The Stars Group Sells Off Stake In Jackpotjoy
For its part, Jackpotjoy is one of the largest online bingo operators in the world.
The Stars Group, the Toronto based corporation that operated as the Amaya Gaming Corporation until a rebranding effort earlier this year, has sold off its entire sake in Jackpotjoy. The transaction brought in $77m in cash to The Stars Group’s coffers.
For its part, Jackpotjoy is one of the largest online bingo operators in the world. Shares of the company shed 4.6% of their value on the news, falling as low as 823p. Following the sale, neither company released a statement commenting on the deal.
New Buying Spree For The Stars Group?
The sell off comes amidst rumors that The Stars Group is getting ready to go on a massive buying spree. CEO Rafi Ashkenazi has hinted in recent weeks that he is looking to raise as much as $2.5b in order to make purchases of online gaming properties.
Although unwilling to offer up any names, Ashkenazi did make clear that there would be multiple companies and transactions involved when the trigger is finally pulled.
The potential moves come on the heels of a decreased reliance by the company on its flagship PokerStars poker room for revenue. Q3 2016 saw non-poker revenues account for 28.9% of total revenues — a year over year increase of 5%.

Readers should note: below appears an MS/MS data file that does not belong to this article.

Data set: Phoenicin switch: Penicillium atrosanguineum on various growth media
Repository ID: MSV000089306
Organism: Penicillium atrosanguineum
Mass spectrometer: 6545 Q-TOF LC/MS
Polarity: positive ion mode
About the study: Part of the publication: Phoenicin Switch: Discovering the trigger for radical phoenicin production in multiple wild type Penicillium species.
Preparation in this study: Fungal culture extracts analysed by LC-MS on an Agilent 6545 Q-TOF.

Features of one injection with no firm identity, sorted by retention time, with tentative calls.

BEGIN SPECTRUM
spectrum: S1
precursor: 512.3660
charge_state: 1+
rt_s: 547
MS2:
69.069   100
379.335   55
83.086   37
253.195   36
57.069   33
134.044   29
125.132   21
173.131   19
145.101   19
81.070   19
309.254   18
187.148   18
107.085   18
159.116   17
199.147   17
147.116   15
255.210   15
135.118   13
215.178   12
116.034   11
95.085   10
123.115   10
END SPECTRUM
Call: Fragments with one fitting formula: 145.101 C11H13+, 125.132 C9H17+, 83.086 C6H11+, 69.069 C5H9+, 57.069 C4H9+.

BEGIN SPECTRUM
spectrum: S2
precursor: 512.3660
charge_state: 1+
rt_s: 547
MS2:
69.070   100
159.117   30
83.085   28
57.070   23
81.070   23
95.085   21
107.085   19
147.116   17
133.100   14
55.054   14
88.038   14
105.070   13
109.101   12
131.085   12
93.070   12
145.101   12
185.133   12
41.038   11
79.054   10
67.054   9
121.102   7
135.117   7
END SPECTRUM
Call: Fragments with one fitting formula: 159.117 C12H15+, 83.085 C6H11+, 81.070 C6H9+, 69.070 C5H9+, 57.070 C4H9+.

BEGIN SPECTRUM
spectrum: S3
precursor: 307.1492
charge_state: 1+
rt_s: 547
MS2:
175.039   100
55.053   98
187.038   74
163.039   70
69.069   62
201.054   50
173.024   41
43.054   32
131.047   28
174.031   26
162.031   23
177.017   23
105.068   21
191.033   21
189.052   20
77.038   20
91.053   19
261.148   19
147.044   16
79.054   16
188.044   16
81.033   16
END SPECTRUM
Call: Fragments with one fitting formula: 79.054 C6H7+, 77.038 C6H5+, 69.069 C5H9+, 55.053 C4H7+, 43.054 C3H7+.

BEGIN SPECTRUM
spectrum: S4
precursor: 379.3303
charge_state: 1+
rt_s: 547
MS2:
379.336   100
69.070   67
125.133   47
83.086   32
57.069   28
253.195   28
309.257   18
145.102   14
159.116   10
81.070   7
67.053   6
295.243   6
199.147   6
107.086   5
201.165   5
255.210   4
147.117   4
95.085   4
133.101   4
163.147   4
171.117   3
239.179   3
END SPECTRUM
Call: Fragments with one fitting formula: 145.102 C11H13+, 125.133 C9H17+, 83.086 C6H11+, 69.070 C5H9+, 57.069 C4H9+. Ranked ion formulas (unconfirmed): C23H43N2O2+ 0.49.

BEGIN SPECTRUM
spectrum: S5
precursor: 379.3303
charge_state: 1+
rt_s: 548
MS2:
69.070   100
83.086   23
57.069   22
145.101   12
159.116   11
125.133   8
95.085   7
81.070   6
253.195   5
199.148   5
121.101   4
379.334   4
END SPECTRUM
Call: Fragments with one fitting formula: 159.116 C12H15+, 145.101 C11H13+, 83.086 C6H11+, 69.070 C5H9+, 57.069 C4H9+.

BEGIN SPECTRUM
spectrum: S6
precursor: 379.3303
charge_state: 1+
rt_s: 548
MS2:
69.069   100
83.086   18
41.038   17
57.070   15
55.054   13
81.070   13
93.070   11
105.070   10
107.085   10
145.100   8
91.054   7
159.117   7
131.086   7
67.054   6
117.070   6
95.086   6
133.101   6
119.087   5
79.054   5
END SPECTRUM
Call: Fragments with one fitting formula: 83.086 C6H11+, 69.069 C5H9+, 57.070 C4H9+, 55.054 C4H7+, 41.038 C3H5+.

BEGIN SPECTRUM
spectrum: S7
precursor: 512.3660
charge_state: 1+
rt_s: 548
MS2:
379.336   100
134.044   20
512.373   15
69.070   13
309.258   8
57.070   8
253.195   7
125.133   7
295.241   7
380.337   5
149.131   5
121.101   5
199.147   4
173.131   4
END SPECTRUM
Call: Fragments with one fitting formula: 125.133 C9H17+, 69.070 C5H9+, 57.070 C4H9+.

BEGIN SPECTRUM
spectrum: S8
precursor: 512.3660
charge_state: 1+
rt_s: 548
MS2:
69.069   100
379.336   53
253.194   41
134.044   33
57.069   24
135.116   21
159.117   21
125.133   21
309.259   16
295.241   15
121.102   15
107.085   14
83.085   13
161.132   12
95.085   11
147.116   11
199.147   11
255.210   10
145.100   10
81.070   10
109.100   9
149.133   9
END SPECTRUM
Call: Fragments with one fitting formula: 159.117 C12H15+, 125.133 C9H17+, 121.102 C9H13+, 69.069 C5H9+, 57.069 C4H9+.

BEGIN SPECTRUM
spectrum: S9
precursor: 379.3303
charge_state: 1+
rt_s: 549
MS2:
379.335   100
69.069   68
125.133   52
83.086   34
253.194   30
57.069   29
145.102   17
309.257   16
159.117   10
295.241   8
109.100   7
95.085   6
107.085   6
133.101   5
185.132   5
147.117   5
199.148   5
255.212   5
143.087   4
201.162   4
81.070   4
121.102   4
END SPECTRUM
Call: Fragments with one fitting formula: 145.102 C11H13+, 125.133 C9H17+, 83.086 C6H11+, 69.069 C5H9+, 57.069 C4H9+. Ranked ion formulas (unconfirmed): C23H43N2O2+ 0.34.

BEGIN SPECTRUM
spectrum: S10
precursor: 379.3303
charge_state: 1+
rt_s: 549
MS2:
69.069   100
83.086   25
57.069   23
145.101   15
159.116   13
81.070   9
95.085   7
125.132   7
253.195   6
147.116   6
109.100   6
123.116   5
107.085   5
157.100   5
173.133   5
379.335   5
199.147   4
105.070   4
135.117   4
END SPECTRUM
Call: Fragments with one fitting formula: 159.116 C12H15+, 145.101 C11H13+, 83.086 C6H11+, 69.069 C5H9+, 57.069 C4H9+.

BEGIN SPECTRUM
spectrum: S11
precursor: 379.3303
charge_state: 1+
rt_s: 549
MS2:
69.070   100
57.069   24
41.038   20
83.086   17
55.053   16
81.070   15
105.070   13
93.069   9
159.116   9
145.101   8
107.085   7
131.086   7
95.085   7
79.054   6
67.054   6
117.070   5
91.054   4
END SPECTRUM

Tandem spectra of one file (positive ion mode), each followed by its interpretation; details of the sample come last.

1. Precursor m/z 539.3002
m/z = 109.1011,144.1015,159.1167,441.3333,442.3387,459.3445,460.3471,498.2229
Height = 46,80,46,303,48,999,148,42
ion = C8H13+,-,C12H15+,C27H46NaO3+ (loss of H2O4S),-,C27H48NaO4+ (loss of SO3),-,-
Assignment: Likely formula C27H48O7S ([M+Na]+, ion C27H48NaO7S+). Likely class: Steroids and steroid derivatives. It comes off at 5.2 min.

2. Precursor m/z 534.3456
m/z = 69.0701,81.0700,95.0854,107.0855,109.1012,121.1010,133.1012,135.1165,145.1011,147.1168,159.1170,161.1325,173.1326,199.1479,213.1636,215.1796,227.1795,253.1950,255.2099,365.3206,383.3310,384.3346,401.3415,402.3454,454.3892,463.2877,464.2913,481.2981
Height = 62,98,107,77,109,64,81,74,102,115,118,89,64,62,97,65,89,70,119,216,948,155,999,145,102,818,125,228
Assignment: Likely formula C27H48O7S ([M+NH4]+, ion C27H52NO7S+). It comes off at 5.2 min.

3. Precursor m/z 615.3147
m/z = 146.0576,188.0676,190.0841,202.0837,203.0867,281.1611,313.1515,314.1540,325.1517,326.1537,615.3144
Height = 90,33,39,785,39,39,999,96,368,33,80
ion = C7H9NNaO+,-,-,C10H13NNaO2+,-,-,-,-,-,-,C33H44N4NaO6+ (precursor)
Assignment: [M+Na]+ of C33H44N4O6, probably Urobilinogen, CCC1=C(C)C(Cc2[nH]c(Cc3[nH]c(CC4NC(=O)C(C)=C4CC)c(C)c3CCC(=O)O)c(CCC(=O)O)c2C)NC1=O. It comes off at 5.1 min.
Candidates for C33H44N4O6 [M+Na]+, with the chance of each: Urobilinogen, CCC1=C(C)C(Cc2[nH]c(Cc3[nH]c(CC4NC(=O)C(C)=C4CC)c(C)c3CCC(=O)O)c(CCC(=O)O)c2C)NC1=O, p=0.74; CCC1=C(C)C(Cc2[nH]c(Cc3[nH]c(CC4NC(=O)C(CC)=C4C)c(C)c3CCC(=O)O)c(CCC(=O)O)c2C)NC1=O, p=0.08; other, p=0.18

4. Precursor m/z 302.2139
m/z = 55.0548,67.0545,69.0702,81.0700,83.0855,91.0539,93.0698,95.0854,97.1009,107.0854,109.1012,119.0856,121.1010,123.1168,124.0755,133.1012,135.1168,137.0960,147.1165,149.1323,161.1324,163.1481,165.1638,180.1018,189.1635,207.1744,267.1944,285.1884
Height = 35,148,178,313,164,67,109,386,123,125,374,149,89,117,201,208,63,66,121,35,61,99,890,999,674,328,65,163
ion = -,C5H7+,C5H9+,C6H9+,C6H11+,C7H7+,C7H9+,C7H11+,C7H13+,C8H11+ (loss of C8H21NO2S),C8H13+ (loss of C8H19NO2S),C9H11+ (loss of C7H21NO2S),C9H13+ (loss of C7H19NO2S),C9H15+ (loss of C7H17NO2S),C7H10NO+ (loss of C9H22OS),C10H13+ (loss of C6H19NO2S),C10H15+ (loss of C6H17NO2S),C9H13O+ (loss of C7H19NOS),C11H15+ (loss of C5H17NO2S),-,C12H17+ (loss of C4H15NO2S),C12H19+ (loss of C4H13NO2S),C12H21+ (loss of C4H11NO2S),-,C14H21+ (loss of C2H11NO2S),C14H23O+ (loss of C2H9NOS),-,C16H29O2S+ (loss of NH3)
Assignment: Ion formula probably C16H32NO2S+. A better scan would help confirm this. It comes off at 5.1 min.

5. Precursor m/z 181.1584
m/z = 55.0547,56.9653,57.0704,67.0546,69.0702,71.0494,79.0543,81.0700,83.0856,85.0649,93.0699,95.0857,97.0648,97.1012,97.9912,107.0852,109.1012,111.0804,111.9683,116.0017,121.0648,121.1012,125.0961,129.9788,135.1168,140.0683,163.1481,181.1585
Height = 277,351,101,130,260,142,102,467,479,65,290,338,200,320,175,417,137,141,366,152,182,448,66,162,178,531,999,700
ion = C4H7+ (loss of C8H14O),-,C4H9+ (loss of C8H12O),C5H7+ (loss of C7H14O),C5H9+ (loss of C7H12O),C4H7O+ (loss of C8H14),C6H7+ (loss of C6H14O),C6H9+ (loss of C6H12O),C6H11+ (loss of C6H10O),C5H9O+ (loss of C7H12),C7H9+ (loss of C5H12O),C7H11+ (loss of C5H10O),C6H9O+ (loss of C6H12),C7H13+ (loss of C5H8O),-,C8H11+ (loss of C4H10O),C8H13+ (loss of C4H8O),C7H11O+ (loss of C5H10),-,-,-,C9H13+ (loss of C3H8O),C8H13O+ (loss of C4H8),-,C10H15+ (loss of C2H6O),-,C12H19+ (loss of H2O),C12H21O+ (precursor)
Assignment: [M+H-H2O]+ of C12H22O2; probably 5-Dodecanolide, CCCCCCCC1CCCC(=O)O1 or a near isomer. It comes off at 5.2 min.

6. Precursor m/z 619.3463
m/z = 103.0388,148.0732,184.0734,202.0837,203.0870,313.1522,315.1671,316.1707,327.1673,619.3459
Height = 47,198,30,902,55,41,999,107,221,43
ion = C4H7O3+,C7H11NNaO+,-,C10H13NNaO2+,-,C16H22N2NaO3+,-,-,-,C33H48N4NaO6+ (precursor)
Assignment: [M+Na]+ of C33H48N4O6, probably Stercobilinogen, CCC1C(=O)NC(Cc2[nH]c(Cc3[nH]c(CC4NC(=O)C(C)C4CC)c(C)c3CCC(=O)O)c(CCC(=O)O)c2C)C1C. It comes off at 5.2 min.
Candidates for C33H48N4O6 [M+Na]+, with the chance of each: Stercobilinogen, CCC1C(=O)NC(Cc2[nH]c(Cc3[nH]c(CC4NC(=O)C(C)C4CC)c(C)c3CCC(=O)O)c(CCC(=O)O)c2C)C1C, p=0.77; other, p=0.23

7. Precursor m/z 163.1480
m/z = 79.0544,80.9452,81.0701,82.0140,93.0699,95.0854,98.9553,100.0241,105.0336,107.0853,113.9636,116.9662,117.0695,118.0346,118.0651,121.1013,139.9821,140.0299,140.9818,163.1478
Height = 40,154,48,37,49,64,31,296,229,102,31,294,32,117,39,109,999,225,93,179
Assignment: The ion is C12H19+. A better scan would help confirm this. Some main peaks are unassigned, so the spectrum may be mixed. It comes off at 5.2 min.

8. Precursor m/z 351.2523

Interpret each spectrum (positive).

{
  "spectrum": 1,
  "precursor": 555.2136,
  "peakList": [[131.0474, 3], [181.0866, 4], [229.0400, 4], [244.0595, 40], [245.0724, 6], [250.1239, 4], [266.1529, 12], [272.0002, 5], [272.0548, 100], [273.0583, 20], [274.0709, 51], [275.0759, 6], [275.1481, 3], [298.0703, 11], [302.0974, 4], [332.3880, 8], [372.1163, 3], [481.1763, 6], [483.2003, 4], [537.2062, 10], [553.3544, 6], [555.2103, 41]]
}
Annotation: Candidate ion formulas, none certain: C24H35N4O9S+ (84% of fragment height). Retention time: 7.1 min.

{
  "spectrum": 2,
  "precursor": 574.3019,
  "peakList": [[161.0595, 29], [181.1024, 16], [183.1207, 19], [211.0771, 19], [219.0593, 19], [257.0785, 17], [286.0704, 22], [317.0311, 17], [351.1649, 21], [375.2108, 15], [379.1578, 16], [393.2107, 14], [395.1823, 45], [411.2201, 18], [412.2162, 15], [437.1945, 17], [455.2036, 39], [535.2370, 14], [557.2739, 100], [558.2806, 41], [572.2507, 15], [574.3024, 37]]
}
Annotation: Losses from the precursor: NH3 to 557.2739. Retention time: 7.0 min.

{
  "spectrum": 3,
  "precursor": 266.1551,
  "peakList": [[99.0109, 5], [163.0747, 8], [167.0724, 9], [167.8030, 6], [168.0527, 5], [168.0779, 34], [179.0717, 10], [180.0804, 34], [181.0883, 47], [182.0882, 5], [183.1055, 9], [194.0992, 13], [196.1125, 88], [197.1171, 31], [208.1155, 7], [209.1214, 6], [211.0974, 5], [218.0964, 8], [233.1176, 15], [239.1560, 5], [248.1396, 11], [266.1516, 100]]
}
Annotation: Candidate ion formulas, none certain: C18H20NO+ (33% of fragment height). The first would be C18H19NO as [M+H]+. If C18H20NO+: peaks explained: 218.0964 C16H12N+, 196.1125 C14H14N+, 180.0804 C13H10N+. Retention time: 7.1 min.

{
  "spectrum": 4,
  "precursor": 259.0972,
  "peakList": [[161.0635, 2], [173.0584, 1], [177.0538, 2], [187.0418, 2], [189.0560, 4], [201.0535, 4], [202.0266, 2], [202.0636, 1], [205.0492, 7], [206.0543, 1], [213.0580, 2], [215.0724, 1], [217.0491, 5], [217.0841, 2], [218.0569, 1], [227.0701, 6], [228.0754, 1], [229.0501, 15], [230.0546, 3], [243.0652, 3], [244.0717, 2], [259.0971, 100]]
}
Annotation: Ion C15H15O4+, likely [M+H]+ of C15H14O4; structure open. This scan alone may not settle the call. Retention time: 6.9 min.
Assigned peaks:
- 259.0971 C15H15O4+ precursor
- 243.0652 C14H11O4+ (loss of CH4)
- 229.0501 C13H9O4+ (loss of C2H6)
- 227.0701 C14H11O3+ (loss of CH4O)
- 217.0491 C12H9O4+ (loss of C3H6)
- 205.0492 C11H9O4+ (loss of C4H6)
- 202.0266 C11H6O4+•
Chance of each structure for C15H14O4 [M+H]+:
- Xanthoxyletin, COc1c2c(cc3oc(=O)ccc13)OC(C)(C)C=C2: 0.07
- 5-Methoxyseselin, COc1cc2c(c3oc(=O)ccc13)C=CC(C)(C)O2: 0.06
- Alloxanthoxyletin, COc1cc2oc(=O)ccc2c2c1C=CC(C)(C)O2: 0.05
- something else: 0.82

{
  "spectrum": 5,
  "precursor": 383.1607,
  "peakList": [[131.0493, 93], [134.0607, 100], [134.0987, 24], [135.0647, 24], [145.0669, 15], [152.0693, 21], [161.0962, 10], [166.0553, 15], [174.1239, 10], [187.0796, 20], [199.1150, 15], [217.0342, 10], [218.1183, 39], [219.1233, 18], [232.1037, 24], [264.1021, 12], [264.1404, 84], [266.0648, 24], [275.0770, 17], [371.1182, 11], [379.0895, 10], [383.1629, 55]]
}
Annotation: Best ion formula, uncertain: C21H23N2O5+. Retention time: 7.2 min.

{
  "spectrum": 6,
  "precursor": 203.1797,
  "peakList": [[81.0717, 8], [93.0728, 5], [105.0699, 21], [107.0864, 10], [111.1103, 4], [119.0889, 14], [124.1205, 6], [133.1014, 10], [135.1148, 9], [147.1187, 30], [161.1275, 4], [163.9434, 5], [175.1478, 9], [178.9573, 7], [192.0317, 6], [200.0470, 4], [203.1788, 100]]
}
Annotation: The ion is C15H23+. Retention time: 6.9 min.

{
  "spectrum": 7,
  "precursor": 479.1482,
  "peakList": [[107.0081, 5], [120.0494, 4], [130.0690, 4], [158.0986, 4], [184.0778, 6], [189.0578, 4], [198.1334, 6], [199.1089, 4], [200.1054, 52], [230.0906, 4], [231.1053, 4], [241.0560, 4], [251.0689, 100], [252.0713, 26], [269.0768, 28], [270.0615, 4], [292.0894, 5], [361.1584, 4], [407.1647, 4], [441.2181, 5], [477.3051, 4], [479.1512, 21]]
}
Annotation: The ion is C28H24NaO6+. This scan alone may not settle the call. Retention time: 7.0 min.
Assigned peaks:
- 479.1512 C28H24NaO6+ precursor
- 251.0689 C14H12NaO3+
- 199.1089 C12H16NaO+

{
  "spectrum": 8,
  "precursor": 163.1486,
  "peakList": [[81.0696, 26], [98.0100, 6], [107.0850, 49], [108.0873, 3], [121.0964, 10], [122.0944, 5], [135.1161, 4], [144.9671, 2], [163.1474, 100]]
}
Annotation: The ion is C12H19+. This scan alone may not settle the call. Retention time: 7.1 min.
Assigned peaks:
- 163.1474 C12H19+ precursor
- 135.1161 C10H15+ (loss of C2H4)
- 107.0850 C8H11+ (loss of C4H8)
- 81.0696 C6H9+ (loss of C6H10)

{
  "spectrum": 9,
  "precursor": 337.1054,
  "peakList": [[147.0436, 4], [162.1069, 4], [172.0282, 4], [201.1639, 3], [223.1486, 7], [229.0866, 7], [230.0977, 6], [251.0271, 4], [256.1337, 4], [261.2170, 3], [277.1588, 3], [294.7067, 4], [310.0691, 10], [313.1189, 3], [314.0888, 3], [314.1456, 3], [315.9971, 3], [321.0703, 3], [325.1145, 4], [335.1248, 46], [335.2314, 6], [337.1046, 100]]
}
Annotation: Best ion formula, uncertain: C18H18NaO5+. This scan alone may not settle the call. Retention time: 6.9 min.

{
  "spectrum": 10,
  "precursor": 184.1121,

A Rebooted M&A Strategy
There are obvious reasons for the increased interest and awareness surrounding any potential M&A The Stars Group might choose to undertake.
For starters, as the controlling entity of the most popular brand in online poker the spotlight is on the company’s ongoing efforts to make poker significantly less important to revenues.
But another key factor is The Stars Group’s struggles to truly corner the online casino market. When the company first purchased the PokerStars brand, it was widely expected that there would be little problem capturing market share once an emphasis was placed there. Those hopes have failed to materialize, provoking an interest in acquiring additional online casino properties to fill the void.
Overall, the decision to sell off shares in a strong brand illustrates that management is looking to hoard cash. Therefore, it shouldn’t be long before the other shoe drops and significant purchases are made.